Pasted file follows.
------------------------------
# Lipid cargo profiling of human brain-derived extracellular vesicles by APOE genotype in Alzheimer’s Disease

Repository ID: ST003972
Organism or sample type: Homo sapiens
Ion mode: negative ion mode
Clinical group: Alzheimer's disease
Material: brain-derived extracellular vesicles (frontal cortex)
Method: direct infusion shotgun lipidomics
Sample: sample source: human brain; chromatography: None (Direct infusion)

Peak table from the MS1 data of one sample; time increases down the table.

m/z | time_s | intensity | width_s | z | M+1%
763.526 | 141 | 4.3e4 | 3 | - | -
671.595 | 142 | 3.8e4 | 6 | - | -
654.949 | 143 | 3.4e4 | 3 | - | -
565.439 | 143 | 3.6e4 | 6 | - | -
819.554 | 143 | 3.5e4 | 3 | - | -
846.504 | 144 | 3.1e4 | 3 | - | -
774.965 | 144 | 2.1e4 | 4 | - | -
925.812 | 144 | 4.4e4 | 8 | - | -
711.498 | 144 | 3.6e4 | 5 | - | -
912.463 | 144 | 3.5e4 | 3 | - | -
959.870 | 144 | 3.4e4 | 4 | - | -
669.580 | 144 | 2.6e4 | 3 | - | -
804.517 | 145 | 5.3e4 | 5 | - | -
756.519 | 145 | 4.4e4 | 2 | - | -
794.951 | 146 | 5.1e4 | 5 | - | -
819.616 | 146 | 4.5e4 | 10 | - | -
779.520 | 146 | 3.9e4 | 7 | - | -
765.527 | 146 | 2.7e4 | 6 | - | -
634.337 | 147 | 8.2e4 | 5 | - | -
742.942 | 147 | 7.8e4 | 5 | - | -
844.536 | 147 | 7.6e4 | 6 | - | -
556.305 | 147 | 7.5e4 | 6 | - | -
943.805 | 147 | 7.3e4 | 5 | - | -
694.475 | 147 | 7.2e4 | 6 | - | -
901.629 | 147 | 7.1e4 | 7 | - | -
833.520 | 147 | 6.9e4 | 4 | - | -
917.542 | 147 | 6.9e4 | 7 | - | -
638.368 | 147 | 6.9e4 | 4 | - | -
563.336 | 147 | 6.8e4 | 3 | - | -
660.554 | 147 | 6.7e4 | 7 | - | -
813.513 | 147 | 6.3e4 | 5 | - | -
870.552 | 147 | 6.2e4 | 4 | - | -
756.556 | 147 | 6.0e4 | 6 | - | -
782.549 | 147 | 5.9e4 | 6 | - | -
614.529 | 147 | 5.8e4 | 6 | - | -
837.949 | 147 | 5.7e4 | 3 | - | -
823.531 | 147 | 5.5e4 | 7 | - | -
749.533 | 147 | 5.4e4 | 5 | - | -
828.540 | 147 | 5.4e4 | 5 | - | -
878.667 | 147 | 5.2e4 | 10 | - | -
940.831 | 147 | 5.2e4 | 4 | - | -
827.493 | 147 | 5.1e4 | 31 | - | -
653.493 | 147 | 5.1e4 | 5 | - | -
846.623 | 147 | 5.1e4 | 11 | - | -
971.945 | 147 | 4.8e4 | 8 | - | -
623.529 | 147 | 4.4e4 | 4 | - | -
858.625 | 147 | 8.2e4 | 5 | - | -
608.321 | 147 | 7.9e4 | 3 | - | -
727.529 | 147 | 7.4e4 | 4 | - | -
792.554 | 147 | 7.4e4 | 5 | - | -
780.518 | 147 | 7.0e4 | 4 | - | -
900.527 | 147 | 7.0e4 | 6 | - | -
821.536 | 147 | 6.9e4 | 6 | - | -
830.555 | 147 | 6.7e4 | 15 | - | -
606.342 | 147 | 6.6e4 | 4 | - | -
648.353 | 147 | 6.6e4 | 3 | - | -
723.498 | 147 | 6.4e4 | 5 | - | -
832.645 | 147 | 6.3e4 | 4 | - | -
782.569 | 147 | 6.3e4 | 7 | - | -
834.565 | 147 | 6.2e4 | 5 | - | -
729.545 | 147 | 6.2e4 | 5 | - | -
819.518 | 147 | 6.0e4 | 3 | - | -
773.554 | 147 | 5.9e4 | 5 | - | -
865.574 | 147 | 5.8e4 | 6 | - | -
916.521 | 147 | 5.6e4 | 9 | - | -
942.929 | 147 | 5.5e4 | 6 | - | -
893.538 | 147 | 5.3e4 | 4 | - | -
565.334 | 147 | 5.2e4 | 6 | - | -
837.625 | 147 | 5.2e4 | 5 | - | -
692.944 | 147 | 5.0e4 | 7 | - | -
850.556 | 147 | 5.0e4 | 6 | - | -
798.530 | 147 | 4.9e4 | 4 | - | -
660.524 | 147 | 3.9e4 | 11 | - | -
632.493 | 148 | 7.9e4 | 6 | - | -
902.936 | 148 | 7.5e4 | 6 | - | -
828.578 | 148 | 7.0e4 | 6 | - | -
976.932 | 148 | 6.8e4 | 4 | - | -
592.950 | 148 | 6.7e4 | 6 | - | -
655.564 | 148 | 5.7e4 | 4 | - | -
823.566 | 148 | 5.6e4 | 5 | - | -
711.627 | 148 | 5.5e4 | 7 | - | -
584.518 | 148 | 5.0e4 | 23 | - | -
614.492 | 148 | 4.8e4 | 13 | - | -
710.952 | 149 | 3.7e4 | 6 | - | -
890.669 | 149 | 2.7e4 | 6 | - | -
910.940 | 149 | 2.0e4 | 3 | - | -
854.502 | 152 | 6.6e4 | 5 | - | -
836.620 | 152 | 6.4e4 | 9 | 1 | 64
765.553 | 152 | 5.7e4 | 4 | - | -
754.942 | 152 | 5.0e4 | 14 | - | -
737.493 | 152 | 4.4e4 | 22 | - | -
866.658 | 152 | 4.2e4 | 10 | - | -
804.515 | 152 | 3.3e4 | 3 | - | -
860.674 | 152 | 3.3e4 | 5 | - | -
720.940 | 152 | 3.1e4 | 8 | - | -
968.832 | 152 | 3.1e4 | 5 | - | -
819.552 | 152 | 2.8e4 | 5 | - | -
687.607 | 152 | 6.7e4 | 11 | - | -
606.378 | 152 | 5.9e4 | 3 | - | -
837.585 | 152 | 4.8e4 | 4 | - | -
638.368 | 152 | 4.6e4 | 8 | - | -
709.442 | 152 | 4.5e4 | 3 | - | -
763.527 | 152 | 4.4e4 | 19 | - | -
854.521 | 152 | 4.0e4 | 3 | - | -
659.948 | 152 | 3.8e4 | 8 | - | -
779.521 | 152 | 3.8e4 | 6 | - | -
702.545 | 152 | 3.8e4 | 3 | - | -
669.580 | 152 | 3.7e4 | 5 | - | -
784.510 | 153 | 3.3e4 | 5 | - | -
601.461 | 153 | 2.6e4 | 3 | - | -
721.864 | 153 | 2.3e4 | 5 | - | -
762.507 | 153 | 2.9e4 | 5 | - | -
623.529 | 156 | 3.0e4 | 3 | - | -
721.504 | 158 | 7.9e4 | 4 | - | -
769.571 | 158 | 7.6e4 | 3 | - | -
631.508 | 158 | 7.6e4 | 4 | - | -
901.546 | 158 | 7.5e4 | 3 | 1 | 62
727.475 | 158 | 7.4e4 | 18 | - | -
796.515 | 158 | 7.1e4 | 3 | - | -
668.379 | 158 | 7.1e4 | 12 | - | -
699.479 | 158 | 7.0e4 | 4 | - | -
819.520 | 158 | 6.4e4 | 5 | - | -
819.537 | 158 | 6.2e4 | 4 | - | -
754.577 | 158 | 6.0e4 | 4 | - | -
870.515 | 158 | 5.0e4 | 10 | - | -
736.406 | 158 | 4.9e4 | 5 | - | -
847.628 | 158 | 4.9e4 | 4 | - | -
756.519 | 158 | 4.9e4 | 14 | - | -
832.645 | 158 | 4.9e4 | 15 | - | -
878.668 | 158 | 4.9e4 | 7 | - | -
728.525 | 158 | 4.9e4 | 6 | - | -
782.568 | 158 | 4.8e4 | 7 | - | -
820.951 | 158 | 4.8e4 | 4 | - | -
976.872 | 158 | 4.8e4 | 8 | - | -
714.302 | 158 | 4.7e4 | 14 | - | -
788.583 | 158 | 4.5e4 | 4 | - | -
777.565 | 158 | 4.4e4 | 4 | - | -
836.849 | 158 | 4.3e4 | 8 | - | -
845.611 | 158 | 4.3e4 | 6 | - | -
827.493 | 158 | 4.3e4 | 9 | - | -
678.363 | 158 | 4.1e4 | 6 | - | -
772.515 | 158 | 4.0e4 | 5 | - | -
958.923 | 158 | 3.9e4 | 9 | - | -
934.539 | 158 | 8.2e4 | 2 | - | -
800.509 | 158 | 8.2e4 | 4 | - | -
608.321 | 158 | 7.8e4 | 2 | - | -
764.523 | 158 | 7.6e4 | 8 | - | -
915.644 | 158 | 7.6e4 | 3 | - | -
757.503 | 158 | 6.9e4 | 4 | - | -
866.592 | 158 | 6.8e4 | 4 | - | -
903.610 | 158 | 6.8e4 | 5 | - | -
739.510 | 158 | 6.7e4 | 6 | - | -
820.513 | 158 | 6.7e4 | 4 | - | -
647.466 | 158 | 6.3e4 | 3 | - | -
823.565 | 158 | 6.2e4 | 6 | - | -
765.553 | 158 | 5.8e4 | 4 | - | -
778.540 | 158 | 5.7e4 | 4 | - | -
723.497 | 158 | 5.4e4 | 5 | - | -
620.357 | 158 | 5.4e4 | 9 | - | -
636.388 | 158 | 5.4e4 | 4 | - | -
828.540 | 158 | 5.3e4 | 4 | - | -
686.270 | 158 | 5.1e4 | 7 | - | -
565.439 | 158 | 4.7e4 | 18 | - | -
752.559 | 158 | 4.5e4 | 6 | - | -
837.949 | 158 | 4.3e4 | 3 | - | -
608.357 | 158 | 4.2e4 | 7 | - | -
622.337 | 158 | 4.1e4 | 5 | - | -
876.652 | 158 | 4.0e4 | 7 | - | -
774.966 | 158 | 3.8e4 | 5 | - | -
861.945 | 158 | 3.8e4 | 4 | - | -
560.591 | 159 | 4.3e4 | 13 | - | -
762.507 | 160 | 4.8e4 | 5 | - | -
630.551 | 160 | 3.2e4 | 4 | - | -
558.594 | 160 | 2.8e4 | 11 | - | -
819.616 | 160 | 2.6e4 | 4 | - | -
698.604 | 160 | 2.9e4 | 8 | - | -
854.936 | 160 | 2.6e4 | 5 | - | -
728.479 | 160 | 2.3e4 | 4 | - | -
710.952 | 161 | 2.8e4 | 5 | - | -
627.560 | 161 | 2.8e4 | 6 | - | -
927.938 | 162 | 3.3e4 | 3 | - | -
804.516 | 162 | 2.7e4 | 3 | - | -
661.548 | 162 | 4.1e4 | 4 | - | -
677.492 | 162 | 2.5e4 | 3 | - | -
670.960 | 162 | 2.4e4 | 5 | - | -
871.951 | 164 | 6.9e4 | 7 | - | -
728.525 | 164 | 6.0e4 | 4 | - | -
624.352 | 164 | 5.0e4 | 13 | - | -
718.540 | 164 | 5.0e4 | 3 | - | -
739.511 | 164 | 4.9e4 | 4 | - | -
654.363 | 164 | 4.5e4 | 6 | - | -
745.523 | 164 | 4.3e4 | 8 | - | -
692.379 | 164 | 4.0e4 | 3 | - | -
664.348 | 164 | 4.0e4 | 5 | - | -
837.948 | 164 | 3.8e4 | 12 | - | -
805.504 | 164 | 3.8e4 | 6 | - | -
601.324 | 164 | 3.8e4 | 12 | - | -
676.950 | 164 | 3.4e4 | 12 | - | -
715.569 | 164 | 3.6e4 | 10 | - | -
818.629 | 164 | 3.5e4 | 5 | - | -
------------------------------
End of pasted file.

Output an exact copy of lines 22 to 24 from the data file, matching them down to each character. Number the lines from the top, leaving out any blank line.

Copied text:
669.580 | 144 | 2.6e4 | 3 | - | -
804.517 | 145 | 5.3e4 | 5 | - | -
756.519 | 145 | 4.4e4 | 2 | - | -